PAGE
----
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Do Multivitamins Actually Work? The Science Says Yes

Josey Murray
mbg Contributing Writer
By Josey Murray
mbg Contributing Writer
Josey Murray is a freelance writer focused on inclusive wellness, joyful movement, mental health, and the like.
Ashley Jordan Ferira, Ph.D., RDN
Expert review by
Ashley Jordan Ferira, Ph.D., RDN
mbg Vice President of Scientific Affairs
Ashley Jordan Ferira, Ph.D., RDN is Vice President of Scientific Affairs at mindbodygreen. She received her bachelor's degree in Biological Basis of Behavior from the University of Pennsylvania and Ph.D. in Foods and Nutrition from the University of Georgia.

We all have a lot on our figurative plates right now, which means that we might not always be able to fill our literal plates with the variety of colors and nutrients we need for optimal health.

With so much change in our lives from day to day, consistency in all forms can be hard to come by—and that's especially true for our diets. In fact, research shows that many of us aren't consuming the recommended daily amount of multiple important (actually essential) vitamins and minerals1.

And at a time when maintaining a solid foundation of health feels more important than ever, these nutritional shortcomings come at a price, potentially affecting our health2 in a multitude of ways.

That's where a daily multivitamin comes in. Despite some of the back-and-forth out there about the value of multivitamins, the science is clear: For most Americans, supplementation is necessary3 if they want to consistently achieve the recommended amount of necessary micronutrients.

With proven effectiveness at closing the nutrient gaps4 our diets inevitably leave, a quality and complete multivitamin/mineral supplement (aka multi) acts as an all-important safety net, ensuring we have a regular supply of the nutrients we need most on a daily basis. This way, no matter what we have for breakfast, what time our workday ends, or whatever else life throws our way, our body has the tools necessary to thrive.

What is the purpose of a multivitamin?

“Multivitamins are multitaskers when it comes to our health,” says Ashley Jordan Ferira, Ph.D., RDN, mbg's in-house dietitian and director of scientific affairs. Their simple intention: "to help us mind the gaps from our diet that national stats clearly and repeatedly demonstrate," she says. Vitamins A, D, E, and K; calcium; magnesium; and potassium1 (to name a few), for example, have all been identified as significant nutrient gaps the average American faces when relying on diet alone.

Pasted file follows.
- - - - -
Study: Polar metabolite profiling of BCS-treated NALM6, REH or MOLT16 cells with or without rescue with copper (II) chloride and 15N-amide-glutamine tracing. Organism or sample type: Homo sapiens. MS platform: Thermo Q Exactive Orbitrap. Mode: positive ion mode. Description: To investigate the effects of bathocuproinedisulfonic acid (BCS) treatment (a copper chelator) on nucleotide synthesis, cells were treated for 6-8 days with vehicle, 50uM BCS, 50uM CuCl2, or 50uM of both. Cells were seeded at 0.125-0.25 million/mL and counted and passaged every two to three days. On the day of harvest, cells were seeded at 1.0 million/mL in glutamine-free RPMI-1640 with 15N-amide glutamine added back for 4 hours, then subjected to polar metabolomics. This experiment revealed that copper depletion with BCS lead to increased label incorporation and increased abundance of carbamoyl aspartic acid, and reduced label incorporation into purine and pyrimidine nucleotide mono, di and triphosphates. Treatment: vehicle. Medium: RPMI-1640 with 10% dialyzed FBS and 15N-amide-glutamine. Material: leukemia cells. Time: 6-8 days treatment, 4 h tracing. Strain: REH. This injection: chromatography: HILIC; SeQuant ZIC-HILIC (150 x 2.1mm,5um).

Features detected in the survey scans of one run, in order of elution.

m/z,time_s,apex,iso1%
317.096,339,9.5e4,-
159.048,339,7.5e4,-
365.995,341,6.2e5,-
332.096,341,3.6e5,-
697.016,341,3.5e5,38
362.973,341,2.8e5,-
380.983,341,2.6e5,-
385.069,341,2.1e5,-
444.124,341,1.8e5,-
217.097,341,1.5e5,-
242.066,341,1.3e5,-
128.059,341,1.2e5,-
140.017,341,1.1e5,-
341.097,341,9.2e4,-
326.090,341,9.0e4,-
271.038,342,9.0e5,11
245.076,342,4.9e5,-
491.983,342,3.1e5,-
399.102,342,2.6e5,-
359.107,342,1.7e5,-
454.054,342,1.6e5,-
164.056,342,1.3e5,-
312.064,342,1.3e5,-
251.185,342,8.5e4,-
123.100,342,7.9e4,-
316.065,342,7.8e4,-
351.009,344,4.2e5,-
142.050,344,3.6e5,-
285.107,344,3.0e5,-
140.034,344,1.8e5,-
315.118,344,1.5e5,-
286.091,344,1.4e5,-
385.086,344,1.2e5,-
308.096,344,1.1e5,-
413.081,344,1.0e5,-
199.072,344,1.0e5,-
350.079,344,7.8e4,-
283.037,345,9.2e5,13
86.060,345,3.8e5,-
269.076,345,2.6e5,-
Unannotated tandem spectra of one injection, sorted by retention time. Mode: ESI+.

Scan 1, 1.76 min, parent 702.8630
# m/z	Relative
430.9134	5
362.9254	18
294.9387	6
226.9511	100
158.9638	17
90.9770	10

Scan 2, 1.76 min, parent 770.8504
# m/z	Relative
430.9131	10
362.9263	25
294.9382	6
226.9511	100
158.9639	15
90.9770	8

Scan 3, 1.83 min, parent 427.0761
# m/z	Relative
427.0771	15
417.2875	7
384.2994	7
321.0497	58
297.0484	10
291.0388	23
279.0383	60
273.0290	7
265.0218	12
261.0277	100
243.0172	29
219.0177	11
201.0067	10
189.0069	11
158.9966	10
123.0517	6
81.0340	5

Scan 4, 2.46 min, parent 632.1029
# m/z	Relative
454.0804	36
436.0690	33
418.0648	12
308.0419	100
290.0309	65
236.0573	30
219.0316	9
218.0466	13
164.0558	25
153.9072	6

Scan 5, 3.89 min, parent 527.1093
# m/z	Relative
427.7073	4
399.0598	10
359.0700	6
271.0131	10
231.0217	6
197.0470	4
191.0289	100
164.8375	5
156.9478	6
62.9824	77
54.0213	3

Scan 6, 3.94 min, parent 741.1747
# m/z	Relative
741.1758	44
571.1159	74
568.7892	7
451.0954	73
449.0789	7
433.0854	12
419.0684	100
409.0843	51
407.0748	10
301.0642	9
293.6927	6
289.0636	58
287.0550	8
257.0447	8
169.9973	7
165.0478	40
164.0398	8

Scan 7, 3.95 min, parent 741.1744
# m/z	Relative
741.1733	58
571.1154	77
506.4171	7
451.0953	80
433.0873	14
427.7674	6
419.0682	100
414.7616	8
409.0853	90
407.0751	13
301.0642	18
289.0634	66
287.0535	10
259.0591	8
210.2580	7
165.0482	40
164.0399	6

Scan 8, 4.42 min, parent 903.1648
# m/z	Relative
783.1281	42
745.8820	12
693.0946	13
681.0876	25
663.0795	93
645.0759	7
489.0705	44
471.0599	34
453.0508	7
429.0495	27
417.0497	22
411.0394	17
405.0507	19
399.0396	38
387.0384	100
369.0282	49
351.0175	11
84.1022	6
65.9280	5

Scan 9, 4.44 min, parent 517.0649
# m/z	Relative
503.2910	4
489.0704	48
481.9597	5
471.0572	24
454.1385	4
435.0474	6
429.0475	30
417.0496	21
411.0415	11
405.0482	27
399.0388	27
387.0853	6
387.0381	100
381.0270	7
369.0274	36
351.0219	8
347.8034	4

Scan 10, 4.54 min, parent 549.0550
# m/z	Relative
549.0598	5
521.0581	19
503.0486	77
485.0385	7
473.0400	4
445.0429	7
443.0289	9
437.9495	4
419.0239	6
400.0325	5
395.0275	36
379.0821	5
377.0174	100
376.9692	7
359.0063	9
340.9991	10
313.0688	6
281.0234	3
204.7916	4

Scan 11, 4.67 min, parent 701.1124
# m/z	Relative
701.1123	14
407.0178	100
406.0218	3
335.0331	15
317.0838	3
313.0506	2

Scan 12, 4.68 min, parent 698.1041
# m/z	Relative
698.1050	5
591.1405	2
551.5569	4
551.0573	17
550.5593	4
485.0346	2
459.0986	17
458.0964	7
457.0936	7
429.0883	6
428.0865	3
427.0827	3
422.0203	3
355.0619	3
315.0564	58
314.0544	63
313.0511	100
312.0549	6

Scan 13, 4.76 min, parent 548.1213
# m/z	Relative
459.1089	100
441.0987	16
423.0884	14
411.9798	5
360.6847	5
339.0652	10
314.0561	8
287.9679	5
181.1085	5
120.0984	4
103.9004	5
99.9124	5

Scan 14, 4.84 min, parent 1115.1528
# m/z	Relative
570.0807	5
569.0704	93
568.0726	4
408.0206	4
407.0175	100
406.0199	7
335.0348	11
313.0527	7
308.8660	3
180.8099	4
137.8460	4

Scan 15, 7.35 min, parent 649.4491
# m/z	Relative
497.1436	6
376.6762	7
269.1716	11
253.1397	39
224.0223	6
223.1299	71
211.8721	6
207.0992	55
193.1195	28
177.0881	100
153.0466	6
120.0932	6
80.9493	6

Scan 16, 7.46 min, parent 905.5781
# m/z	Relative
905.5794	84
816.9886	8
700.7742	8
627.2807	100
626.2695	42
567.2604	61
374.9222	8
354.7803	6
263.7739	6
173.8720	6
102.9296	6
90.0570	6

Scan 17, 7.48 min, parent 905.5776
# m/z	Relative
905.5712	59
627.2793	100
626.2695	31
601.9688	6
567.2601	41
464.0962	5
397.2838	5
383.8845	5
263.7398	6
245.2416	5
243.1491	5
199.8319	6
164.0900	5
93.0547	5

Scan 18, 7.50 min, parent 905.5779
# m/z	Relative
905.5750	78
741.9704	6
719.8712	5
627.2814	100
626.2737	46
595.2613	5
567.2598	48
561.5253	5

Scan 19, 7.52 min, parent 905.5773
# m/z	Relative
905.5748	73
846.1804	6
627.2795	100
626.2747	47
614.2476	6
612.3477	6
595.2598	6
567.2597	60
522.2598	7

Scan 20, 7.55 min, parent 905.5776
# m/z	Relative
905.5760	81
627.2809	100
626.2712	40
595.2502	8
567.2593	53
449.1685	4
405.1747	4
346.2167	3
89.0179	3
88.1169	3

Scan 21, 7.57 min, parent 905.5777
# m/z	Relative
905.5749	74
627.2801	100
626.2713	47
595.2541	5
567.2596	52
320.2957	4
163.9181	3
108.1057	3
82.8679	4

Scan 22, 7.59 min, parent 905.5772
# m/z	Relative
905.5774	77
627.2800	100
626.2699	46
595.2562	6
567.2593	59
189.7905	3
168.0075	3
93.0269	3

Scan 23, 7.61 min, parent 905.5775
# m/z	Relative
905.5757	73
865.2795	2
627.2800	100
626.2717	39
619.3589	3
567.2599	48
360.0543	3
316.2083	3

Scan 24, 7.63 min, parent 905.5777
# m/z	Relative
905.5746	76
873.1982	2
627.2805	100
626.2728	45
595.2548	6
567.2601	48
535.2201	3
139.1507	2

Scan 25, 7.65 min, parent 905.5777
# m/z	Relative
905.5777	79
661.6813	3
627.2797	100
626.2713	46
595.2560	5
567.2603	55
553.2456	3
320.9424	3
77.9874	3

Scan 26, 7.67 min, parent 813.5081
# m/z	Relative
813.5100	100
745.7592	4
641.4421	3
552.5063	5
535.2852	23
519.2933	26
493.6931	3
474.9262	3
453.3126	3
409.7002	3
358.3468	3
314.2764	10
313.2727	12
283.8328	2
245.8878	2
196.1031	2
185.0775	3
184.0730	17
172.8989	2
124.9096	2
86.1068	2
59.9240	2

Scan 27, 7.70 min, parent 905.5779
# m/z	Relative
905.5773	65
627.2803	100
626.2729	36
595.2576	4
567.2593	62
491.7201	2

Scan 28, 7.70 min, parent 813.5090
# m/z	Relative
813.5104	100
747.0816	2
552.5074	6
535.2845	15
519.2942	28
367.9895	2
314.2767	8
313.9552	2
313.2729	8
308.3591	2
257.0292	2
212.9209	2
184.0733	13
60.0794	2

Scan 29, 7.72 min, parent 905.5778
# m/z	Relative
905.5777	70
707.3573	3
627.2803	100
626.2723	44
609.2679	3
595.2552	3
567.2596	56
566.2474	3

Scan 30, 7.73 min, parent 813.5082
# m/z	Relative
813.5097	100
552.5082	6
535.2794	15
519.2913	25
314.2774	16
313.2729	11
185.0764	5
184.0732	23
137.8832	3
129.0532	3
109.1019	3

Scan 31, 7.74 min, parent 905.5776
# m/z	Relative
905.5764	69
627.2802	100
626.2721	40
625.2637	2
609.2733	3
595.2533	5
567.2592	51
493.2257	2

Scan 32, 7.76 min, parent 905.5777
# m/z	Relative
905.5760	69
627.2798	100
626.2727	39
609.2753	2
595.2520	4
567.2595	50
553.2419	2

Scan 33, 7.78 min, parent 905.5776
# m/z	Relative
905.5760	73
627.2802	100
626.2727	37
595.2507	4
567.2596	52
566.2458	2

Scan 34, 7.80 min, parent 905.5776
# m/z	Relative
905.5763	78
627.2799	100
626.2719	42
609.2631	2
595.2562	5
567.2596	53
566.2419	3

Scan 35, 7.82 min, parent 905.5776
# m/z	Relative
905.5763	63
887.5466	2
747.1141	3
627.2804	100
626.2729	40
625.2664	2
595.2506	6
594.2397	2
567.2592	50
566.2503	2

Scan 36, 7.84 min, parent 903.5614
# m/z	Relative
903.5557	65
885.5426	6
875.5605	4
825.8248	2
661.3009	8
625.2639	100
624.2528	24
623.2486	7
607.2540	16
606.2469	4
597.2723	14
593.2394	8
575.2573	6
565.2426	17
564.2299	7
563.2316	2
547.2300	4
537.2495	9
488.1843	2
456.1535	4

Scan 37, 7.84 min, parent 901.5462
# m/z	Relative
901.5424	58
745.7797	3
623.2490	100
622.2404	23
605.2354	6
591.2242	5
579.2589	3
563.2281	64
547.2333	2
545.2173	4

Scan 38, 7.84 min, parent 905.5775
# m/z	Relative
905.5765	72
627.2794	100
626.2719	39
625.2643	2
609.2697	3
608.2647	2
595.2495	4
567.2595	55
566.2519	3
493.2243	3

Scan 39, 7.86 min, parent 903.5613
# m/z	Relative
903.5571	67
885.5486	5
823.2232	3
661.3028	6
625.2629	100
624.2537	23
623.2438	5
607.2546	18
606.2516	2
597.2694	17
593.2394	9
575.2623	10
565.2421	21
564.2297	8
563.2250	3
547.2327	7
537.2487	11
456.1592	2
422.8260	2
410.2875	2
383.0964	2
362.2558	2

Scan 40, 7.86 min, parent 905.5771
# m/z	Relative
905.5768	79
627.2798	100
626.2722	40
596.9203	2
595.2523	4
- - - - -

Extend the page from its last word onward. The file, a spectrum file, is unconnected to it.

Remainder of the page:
A multivitamin supplement helps by directly contributing to sufficiency in these and other key micronutrients. In doing so, "a high-quality and comprehensive multivitamin/mineral supplement supports a variety of structures and functions in our body, like our bones, immune system, eyes and vision, cellular energy, and more, because the array of vitamins and minerals (and unique botanical ingredients, if included) all play critical roles in cells, tissues, and organs throughout our beautifully complex bodies,"* Ferira continues.

What's in a quality multivitamin—and how to spot one.

Sad but true: Not every multivitamin you see on store shelves (or online) will support your body in the wonderful ways Ferira just described. Every product out there contains a different blend of vitamins and minerals (and different amounts of them), so you have to find a quality multivitamin in order to experience the benefits you're looking for.*

One key factor to look for is the number of vitamins and minerals a product contains. You see, many actually only contain a fraction of the array they should, says Ferira, who believes no supplement providing fewer than 20 nutrients should even be called a multi.

Instead, she says, a true multi should contain a comprehensive array of essential water-soluble and fat-soluble vitamins, macrominerals, and microminerals at clinically relevant doses for daily nutritional support.* This means that it not only checks all of the boxes of the nutrients you need but provides them in truly beneficial amounts.

Essential vitamins to look for:
  • vitamin A
  • all eight B vitamins (thiamin, riboflavin, niacin, pantothenic acid, B6, biotin, folate, and B12)
  • vitamin C
  • vitamin D3
  • vitamin E
  • vitamins K1 and K2
Essential minerals to look for: